A recently published article of mine in Telecommunications Policy, with Clara Iglesias Keller. It’s Open Access, so please do check it out.
It’s part of an excellent special issue on Norm entrepreneurship in internet governance, edited by by Roxana Radu, Matthias C. Kettemann, Trisha Meyer and Jamal Shahin. The other articles are definitely worth checking out
Abstract: The goal of this paper is to propose a democratic legitimacy framework for evaluating platform-goverance proposals, and in doing so clarify terms of debate in this area, allowing for more nuanced policy assessments. It applies a democratic legitimacy framework originally created to assess the European Union’s democratic bona fides – Vivian Schmidt’s (2013) modification of Scharpf’s (1999) well-known taxonomy of forms of democratic legitimacy – to various representative platform governance proposals and policies. The first section discusses briefly the issue of legitimacy in internet and platform governance, while the second outlines our analytical framework. The second section describes the three forms of legitimacy that, according to this framework, are necessary for democratic legitimation: input, throughput and output legitimacy.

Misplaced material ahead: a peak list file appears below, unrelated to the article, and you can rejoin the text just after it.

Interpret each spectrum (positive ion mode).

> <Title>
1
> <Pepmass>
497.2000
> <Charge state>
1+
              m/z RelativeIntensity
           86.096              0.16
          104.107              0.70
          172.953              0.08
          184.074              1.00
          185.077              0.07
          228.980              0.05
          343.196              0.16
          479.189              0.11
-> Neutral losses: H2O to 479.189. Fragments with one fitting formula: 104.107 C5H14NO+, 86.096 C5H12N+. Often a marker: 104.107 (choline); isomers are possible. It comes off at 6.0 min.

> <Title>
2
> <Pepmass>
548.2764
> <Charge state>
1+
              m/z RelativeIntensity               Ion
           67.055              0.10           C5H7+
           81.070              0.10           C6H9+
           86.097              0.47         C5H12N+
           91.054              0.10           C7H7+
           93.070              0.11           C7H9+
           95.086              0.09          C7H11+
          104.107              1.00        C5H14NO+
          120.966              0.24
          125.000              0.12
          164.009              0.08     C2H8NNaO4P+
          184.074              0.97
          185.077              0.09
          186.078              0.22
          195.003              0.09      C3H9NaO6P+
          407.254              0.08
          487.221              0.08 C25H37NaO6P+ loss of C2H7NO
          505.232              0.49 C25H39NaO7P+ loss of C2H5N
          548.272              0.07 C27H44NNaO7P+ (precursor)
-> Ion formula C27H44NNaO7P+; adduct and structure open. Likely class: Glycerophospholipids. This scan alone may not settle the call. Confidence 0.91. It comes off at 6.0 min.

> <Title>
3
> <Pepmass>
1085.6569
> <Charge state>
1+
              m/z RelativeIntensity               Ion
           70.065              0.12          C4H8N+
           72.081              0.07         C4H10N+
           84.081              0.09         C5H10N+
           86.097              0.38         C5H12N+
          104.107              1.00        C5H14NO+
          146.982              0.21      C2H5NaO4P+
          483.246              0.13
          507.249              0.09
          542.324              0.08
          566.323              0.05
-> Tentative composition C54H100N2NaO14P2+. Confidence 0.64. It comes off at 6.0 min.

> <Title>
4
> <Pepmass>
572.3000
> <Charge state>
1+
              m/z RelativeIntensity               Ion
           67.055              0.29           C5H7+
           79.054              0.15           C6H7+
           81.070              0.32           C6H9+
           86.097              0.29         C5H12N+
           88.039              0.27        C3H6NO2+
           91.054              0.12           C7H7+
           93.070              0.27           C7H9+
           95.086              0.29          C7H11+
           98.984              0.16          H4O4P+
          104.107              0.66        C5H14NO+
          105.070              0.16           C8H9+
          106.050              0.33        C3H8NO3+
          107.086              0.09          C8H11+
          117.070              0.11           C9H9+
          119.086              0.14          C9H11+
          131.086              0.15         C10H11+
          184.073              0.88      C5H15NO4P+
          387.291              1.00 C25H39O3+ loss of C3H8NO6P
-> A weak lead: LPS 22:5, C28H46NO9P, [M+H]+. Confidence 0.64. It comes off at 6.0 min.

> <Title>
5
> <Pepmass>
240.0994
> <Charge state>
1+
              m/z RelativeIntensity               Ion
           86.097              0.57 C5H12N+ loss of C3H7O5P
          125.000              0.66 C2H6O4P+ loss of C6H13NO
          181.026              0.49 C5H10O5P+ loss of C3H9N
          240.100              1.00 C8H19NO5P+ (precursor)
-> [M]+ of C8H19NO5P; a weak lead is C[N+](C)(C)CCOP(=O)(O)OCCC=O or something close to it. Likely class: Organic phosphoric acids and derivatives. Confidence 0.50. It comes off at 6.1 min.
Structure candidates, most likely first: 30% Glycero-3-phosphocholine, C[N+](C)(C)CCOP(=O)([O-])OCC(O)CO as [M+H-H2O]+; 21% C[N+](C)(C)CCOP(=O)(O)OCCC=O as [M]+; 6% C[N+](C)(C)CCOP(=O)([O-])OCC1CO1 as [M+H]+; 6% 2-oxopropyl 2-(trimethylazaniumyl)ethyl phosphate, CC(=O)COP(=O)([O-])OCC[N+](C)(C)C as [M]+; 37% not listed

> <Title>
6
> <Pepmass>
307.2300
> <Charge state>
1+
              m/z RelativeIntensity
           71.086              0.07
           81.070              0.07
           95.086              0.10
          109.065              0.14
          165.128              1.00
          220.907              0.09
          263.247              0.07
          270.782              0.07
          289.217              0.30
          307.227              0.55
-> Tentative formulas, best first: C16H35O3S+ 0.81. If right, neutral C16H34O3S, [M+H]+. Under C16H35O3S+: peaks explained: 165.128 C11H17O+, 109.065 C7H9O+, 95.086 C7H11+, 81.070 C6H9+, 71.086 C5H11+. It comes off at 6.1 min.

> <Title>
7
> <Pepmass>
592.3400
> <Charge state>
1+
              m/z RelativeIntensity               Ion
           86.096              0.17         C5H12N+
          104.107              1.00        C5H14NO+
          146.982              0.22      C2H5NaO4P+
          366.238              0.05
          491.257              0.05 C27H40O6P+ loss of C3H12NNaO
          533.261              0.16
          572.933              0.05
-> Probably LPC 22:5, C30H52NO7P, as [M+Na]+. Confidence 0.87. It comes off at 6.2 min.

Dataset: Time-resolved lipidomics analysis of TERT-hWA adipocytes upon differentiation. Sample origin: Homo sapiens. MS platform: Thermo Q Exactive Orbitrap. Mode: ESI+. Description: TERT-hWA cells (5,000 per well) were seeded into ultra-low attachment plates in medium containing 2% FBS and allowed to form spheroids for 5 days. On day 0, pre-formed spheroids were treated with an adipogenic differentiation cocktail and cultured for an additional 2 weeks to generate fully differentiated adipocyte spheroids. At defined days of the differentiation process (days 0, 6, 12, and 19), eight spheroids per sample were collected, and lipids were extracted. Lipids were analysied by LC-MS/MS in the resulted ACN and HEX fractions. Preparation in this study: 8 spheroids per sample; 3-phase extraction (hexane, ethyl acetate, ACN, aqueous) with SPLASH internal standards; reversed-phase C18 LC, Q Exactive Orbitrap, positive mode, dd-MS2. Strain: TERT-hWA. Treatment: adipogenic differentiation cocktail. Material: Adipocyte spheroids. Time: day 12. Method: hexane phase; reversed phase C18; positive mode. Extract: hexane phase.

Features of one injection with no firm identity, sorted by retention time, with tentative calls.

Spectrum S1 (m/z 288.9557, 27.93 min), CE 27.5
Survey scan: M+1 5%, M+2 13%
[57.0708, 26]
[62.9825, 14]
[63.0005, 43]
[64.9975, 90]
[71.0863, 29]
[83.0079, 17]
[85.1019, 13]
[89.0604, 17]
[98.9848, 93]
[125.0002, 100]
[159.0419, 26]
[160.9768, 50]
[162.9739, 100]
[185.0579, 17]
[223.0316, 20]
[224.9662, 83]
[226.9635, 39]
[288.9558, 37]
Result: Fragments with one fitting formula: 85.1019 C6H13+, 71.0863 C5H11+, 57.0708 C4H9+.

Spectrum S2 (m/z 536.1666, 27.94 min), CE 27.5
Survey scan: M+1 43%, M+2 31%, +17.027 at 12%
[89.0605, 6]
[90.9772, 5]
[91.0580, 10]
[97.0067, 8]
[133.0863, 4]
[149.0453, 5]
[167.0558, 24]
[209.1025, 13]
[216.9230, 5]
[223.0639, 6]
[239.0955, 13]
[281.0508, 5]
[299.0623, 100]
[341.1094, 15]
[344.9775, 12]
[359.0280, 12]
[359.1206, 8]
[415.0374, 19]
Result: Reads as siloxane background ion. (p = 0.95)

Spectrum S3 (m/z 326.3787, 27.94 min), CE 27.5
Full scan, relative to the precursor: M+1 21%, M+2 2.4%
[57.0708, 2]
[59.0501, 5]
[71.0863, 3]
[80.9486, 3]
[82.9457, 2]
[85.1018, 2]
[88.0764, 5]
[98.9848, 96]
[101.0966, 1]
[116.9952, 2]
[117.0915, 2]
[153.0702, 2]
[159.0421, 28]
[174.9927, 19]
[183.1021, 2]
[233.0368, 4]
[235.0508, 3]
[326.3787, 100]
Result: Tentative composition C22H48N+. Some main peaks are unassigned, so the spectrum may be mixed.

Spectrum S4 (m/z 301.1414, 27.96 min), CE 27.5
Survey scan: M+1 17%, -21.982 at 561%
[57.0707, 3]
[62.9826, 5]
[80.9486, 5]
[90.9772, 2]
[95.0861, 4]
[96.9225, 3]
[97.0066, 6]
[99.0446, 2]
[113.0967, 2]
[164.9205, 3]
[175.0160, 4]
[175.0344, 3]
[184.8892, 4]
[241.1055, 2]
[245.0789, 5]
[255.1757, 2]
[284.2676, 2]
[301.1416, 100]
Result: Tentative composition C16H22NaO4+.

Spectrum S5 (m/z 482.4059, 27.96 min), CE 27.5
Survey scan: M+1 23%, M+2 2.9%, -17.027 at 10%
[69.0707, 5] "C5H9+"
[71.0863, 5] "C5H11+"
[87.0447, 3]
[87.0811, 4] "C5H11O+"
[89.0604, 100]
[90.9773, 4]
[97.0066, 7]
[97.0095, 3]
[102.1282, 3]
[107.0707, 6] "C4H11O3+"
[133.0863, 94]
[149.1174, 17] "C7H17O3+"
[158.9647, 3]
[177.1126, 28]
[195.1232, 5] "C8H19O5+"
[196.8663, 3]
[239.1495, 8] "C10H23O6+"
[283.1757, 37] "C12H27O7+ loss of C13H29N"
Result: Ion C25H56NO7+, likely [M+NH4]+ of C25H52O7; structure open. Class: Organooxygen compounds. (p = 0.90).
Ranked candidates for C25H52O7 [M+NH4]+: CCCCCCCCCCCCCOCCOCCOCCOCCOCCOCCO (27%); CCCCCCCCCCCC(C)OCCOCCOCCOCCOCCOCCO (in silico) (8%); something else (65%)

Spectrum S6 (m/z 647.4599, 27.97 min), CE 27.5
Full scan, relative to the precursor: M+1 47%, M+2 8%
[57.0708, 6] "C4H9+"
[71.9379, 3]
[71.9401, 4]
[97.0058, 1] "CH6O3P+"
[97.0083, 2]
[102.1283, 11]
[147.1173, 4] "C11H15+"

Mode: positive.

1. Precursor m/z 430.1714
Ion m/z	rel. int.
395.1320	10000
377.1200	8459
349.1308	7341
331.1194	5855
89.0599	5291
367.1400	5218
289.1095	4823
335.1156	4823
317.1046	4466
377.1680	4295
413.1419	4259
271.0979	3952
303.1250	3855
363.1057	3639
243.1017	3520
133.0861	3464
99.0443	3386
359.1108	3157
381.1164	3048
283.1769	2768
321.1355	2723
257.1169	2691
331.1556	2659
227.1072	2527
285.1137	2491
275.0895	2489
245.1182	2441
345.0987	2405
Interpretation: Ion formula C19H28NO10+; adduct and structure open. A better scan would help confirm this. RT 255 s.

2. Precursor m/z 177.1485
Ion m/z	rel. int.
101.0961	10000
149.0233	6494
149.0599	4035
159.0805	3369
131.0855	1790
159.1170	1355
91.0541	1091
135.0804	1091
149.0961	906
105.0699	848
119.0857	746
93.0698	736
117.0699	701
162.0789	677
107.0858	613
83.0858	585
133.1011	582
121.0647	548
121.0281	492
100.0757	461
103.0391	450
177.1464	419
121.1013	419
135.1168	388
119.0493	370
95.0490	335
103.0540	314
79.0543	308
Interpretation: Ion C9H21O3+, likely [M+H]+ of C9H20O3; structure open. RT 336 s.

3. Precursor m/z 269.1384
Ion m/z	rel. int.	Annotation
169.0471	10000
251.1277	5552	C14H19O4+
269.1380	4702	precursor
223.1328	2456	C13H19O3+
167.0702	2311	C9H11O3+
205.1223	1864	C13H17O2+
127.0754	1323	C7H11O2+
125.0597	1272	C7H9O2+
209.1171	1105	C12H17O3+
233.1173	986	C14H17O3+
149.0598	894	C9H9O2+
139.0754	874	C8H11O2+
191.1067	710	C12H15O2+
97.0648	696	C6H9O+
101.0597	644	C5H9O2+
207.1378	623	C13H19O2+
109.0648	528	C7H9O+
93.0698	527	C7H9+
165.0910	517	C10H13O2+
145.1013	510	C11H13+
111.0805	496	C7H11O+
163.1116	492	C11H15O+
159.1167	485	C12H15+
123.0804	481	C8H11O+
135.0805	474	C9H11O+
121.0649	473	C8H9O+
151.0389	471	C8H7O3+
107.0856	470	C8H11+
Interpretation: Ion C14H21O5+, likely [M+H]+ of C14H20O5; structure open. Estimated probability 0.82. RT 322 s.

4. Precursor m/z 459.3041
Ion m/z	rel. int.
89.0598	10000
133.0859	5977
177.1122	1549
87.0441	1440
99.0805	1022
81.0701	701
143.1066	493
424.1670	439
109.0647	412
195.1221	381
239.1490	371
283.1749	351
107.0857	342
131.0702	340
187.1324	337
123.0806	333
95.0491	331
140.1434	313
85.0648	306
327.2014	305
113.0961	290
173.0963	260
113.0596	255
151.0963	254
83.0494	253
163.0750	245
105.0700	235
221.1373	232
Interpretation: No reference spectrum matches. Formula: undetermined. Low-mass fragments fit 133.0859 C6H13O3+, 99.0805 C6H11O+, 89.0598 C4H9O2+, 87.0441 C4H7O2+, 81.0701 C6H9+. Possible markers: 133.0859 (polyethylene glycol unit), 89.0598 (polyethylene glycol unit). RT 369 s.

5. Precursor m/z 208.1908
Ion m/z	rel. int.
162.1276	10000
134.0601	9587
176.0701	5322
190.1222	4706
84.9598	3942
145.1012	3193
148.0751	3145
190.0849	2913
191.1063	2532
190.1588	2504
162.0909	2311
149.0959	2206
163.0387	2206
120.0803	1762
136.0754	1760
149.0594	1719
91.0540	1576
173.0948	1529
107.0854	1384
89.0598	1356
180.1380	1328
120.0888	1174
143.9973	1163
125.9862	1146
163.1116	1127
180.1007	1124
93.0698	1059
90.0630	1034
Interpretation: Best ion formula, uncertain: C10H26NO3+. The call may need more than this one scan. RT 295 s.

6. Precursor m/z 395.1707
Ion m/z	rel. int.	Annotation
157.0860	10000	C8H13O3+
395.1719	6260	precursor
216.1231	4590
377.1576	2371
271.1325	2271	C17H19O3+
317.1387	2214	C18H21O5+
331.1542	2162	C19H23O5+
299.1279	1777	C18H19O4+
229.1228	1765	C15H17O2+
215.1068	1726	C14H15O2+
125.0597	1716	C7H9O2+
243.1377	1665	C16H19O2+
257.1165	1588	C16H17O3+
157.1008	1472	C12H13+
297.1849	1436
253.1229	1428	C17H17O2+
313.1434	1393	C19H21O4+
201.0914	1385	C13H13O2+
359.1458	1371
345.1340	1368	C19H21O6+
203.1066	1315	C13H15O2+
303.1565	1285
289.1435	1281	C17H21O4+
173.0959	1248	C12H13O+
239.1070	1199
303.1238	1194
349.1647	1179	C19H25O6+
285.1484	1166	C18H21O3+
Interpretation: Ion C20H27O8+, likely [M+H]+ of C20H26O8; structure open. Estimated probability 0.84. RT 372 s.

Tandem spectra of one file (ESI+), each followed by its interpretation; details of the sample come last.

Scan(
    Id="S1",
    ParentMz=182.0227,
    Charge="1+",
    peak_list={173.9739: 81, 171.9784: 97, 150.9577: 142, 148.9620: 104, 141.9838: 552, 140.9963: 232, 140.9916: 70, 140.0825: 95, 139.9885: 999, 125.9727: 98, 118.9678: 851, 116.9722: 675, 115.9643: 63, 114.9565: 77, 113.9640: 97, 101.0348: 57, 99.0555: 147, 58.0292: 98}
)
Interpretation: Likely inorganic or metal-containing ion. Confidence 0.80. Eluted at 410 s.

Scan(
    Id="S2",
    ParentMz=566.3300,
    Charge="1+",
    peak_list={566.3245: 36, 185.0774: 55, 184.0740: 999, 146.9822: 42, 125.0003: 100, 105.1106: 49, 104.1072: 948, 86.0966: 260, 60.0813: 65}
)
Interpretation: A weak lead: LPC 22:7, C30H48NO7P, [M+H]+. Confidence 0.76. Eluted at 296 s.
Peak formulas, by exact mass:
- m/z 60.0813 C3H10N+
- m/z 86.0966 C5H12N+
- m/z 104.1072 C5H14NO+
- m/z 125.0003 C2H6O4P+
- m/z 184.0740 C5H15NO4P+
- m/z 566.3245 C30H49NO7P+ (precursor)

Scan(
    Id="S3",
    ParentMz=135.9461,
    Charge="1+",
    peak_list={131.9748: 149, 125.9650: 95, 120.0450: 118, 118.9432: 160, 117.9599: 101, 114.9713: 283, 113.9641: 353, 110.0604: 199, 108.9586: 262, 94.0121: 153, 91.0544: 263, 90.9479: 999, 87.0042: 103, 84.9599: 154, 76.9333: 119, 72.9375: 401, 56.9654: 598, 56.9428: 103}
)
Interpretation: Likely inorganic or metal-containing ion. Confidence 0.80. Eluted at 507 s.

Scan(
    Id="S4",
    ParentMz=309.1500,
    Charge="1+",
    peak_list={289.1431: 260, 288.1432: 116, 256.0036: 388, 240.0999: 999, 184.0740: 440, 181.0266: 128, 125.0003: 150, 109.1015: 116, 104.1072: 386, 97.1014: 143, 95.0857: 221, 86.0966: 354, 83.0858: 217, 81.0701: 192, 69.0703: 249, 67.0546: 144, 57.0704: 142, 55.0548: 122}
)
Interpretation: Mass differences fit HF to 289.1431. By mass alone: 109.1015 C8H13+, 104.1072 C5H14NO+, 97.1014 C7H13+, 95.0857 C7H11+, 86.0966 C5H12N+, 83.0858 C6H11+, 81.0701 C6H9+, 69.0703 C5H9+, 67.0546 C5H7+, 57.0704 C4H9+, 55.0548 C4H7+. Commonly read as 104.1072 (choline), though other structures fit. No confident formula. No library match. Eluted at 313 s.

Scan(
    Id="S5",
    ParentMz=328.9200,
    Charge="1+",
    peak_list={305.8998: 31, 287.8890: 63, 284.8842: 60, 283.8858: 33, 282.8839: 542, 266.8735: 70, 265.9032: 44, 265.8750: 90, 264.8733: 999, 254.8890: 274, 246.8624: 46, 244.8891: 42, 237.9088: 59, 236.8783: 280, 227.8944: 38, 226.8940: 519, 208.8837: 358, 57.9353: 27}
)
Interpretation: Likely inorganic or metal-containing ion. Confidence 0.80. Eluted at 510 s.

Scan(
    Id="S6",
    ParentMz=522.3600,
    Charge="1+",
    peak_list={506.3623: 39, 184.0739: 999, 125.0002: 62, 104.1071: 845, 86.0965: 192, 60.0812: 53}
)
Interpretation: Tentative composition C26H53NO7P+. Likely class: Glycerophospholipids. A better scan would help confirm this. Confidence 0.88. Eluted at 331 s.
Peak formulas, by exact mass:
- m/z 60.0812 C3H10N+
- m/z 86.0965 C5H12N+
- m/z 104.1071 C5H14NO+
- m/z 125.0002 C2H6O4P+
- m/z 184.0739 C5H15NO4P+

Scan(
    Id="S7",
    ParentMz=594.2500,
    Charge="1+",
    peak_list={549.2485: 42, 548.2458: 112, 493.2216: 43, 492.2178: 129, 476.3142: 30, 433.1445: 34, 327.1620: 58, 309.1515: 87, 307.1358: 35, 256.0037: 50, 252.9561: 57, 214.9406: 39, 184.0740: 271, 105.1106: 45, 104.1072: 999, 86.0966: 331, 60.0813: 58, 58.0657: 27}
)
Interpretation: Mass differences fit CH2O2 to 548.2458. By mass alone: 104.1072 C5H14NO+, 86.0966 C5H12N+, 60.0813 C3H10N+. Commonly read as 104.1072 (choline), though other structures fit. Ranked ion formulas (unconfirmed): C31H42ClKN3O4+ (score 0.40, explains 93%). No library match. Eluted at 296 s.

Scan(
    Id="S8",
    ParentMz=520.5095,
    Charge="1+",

The third section demonstrates our framework’s utility by applying it to four paradigmatic proposals/regimes: Facebook’s Oversight Board (self-governance regimes); adjudication-focused proposals such as the Manila Principles for Intermediary Liability (rule-of-law-focused regimes); the human-rights-focused framework proposed by then-UN Special Rapporteur on the promotion and protection of the right to freedom of opinion and expression; and the United Kingdom’s Online Harms White Paper (domestic regime). Section four describes our four main findings regarding the case studies: non-state proposals seem to focus on throughput legitimacy; input legitimacy requirements are frequently under examined; state regulation is usually side-lined as a policy option; and output legitimacy is a limited standard to be adopted in supranational contexts. We conclude that only by considering legitimacy as a multifaceted phenomenon based in democratic accountability will it be possible to design platform-governance models that will not only stand the test of time, but will also be accepted by the people whose lives they affect.